From a consideration of the two articles in question, severance pay and security, this court can reach but one conclusion, and that is that severance pay was intended to cover such a circumstance as arose under the shut down of the defendant Jersey Publishing Company, and that the rights which arose under article XII, Security, would be applicable only if an employee had been discharged for reasons arising out of his own conduct or misconduct. Article XII, Security, was a protective measure to insure that the employee was not persecuted or discharged without reason.

However, should this court be doubtful as to the interpretation to be given these two articles, and the intention of the respective parties, the following rules would be applicable:

[19 NJSuper Page 445]

In case of doubt as to the meaning of a written contract, the language is to be taken most strongly against the person using it. Fletcher v. Interstate Chemical Company , 94 N.J.L. 332 (Sup. Ct. 1920) affirmed 95 N.J.L. 543 (E. & A. 1920). This court is of the opinion the chief benefits under such an agreement go to the Guild and its respective members, therefore the rule as laid down in Anfield v. Love , 5 N.J. Super. 347 (App. Div. 1949) is applicable:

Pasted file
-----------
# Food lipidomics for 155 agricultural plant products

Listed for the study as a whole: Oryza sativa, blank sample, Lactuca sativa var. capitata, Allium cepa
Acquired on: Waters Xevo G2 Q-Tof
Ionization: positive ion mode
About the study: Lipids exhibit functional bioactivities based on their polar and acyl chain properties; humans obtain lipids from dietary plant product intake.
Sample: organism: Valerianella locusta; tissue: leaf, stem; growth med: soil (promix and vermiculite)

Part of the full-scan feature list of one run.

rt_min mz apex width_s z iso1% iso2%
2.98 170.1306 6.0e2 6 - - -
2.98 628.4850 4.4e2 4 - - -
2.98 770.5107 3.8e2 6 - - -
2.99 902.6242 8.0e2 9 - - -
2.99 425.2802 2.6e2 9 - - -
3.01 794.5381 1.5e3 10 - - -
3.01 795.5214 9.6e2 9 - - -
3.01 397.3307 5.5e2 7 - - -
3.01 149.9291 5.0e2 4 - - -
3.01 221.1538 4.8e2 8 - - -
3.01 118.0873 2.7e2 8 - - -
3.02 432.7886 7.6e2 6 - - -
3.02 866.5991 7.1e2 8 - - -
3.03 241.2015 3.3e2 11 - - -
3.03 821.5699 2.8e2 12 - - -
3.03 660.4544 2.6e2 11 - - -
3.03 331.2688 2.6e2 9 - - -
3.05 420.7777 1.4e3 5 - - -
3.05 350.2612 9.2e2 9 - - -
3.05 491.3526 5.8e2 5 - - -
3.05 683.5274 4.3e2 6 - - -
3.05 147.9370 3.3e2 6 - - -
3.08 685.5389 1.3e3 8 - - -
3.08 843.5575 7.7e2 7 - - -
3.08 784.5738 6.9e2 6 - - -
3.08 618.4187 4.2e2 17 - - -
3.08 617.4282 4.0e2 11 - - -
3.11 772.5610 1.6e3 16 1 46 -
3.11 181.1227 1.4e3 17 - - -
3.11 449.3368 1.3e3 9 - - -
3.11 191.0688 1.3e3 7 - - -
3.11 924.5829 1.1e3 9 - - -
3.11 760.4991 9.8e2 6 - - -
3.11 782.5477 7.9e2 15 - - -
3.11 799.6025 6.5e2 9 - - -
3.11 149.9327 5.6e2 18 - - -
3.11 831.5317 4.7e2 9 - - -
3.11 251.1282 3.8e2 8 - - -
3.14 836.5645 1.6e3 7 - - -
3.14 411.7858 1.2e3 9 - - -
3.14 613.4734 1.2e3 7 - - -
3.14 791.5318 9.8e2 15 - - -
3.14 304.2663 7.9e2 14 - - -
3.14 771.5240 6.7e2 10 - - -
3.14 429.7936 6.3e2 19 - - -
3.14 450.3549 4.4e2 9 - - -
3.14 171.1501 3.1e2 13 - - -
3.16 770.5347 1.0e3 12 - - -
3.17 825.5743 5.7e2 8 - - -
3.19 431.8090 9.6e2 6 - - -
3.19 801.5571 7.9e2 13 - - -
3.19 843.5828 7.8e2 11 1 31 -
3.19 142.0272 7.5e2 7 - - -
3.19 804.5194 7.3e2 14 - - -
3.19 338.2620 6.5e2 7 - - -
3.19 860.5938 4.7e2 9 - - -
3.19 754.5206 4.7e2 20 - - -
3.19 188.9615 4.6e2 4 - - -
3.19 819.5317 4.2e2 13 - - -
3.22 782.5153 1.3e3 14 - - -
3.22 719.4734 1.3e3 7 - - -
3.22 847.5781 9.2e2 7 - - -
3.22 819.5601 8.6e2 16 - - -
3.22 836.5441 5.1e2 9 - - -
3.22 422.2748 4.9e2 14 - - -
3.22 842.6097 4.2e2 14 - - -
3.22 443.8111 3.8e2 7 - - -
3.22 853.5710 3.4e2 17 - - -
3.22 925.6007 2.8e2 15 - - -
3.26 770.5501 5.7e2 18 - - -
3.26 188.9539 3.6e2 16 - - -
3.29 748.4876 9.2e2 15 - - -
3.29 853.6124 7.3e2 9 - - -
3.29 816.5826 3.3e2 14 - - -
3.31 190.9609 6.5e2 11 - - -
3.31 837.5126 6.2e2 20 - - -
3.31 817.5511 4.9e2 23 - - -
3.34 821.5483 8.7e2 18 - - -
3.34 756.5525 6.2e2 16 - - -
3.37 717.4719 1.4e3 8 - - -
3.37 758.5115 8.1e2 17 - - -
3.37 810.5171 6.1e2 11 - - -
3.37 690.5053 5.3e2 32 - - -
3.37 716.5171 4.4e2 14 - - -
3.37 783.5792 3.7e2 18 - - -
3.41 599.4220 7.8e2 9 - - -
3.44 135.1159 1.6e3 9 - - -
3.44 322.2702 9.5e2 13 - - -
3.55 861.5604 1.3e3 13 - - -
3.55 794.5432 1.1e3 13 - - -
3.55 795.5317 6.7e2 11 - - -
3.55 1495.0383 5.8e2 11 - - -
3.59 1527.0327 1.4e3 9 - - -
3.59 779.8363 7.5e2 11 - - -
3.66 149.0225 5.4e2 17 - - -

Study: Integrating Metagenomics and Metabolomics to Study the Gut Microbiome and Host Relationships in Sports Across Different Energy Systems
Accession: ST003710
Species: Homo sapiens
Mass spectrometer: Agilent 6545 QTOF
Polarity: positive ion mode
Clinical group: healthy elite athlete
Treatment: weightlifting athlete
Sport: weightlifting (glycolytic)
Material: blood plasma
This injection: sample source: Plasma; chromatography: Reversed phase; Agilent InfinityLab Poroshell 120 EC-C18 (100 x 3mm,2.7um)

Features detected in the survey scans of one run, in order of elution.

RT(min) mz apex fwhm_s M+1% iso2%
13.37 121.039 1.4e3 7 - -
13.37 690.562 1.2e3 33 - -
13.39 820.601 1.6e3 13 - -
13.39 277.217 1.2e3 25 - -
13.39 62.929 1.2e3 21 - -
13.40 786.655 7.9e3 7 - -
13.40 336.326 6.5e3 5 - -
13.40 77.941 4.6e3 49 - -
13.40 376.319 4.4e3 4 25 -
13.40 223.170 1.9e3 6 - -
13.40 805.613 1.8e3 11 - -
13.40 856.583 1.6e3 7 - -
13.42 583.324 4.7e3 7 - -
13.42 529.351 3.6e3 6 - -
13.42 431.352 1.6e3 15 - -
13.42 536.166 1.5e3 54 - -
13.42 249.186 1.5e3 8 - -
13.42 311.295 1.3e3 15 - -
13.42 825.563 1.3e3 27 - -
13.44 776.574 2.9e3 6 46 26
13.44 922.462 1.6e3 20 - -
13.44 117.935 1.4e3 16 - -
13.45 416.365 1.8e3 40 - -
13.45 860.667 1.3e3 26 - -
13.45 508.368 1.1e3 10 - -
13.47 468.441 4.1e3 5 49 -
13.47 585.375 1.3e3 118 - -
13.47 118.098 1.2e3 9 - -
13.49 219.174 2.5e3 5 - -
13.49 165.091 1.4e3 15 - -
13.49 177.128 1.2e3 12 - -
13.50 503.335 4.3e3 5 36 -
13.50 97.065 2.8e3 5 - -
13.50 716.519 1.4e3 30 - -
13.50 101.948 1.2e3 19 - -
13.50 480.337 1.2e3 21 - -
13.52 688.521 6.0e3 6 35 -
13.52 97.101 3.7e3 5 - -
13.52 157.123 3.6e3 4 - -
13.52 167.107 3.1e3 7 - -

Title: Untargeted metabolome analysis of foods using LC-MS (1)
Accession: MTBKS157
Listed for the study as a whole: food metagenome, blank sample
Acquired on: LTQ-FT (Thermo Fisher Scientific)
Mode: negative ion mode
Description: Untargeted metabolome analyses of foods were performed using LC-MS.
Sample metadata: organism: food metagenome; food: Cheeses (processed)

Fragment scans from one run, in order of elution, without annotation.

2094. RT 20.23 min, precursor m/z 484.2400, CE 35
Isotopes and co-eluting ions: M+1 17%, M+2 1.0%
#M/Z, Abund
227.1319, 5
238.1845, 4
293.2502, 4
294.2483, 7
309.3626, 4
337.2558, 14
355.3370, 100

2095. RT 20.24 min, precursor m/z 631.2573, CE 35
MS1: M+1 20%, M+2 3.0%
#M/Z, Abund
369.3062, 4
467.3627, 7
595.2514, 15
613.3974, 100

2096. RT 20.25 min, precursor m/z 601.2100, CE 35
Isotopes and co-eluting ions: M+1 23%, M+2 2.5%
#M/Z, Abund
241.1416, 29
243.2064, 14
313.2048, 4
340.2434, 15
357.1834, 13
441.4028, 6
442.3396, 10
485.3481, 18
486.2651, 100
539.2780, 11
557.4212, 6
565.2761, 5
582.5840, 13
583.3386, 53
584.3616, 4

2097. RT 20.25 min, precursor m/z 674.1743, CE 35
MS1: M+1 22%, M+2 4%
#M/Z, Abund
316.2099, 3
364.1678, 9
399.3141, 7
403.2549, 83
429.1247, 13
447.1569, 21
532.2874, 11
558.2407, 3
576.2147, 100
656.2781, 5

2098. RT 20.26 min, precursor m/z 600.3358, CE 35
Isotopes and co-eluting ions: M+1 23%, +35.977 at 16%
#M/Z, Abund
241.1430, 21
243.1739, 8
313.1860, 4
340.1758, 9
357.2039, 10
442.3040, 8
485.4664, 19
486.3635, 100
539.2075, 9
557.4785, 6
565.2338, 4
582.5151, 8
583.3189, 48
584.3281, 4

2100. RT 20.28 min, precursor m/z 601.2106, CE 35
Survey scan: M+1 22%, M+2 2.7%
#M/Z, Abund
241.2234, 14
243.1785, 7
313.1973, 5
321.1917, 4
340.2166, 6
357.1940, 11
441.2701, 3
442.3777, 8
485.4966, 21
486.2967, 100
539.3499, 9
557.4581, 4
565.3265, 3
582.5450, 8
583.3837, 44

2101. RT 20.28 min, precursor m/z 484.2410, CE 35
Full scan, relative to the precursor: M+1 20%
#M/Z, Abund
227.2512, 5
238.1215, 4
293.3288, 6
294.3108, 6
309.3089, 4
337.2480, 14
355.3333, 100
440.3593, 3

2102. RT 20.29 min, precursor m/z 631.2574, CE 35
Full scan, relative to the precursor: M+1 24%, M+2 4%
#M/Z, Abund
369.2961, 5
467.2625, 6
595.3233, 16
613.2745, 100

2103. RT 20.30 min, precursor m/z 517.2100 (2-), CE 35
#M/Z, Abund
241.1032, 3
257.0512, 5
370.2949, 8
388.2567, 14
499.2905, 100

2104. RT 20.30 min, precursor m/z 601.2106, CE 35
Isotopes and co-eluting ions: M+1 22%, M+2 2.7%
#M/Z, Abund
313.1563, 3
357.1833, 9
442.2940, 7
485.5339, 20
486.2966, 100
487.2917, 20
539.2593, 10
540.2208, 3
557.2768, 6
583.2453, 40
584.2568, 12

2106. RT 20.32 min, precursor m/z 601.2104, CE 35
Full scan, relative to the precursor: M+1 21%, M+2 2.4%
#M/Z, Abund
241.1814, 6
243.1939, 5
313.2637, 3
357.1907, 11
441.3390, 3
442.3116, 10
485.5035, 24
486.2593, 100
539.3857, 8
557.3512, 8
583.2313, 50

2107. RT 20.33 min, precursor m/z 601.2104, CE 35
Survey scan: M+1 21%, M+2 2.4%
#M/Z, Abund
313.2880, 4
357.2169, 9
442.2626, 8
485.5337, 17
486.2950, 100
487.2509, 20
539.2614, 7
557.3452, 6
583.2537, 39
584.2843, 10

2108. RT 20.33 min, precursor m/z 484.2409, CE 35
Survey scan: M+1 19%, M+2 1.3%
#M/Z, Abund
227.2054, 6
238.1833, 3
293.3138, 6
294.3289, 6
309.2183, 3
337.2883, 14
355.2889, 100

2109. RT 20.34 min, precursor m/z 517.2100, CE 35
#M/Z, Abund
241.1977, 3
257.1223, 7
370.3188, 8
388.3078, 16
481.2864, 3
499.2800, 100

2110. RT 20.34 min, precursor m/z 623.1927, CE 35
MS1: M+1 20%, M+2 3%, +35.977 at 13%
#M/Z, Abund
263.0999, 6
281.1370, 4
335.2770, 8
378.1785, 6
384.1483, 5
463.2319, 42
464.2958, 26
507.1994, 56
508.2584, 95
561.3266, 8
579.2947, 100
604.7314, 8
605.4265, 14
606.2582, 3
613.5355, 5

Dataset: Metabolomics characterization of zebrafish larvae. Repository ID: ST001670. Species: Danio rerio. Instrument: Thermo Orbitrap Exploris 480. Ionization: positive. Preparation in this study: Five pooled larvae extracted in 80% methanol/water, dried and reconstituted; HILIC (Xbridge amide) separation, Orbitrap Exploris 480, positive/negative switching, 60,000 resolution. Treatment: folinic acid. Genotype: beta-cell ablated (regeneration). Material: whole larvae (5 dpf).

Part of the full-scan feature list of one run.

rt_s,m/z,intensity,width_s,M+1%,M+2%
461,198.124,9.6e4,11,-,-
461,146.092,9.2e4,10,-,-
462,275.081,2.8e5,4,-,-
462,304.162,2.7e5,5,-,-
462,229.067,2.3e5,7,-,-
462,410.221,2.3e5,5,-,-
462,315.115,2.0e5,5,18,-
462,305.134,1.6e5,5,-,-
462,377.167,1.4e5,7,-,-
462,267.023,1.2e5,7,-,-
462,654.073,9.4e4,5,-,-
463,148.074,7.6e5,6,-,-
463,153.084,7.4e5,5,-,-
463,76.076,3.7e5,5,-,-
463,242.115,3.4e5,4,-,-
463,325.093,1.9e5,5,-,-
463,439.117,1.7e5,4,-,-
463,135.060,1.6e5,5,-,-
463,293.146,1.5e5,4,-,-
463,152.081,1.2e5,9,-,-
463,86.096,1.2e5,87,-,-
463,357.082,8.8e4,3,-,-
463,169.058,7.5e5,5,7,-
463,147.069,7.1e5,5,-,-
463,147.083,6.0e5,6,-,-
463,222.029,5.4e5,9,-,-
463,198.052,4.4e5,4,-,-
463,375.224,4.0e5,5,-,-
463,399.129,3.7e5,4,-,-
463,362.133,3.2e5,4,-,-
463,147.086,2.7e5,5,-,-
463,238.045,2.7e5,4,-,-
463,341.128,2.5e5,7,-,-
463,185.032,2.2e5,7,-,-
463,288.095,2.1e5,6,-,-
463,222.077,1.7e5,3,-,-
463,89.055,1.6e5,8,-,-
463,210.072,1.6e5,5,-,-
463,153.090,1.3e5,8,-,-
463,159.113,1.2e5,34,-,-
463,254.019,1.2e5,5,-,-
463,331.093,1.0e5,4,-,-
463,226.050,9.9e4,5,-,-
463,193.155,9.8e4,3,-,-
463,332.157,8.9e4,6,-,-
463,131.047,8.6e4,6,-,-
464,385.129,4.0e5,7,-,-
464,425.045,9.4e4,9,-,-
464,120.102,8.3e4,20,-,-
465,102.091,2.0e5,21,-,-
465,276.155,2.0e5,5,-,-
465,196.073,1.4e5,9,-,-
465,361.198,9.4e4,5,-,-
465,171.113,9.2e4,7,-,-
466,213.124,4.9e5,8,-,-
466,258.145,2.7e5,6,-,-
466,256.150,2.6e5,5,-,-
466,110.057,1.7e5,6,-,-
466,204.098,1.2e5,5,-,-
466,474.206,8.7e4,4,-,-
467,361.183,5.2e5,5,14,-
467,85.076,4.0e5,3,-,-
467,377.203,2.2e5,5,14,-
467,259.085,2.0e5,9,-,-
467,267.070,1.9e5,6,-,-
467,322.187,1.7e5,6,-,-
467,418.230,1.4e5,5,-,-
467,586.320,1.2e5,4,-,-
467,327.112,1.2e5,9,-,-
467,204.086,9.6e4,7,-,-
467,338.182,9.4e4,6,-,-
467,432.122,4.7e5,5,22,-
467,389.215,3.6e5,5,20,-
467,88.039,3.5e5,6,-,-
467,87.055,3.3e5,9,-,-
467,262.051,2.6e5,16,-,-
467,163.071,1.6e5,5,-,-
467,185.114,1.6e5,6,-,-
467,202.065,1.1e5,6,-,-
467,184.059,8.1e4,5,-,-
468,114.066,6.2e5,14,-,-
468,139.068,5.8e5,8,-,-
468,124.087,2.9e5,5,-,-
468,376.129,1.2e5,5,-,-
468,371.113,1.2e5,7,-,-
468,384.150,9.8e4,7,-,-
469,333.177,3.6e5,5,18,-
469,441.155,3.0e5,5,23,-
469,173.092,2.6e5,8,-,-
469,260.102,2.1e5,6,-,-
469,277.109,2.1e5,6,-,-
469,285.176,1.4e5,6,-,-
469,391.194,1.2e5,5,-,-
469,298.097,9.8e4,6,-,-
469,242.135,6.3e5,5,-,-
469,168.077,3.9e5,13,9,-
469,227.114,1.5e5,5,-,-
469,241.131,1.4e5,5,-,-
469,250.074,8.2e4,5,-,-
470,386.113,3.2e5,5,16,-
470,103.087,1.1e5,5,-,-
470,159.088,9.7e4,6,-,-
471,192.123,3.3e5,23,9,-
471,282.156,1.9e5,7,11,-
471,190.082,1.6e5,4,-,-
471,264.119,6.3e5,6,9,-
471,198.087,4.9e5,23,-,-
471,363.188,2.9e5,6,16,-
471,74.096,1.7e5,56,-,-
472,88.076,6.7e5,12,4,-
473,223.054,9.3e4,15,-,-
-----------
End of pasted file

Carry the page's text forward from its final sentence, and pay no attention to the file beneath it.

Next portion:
"The language to be construed was the language of the defendant, and under well settled rules, when words of intention bear more than one reasonable meaning, an interpretation is preferred which operates more strongly against the party from whom they proceed, unless the use by him is prescribed by law."

The rule as originally laid down in Bowen v. Vickers , 2 N.J. Eq. 520 (Ch. 1839) still controls:

"Even if the construction of the agreement was doubtful, that doubt should be resolved in favor of the defendant."

Judgment will be entered for the defendant.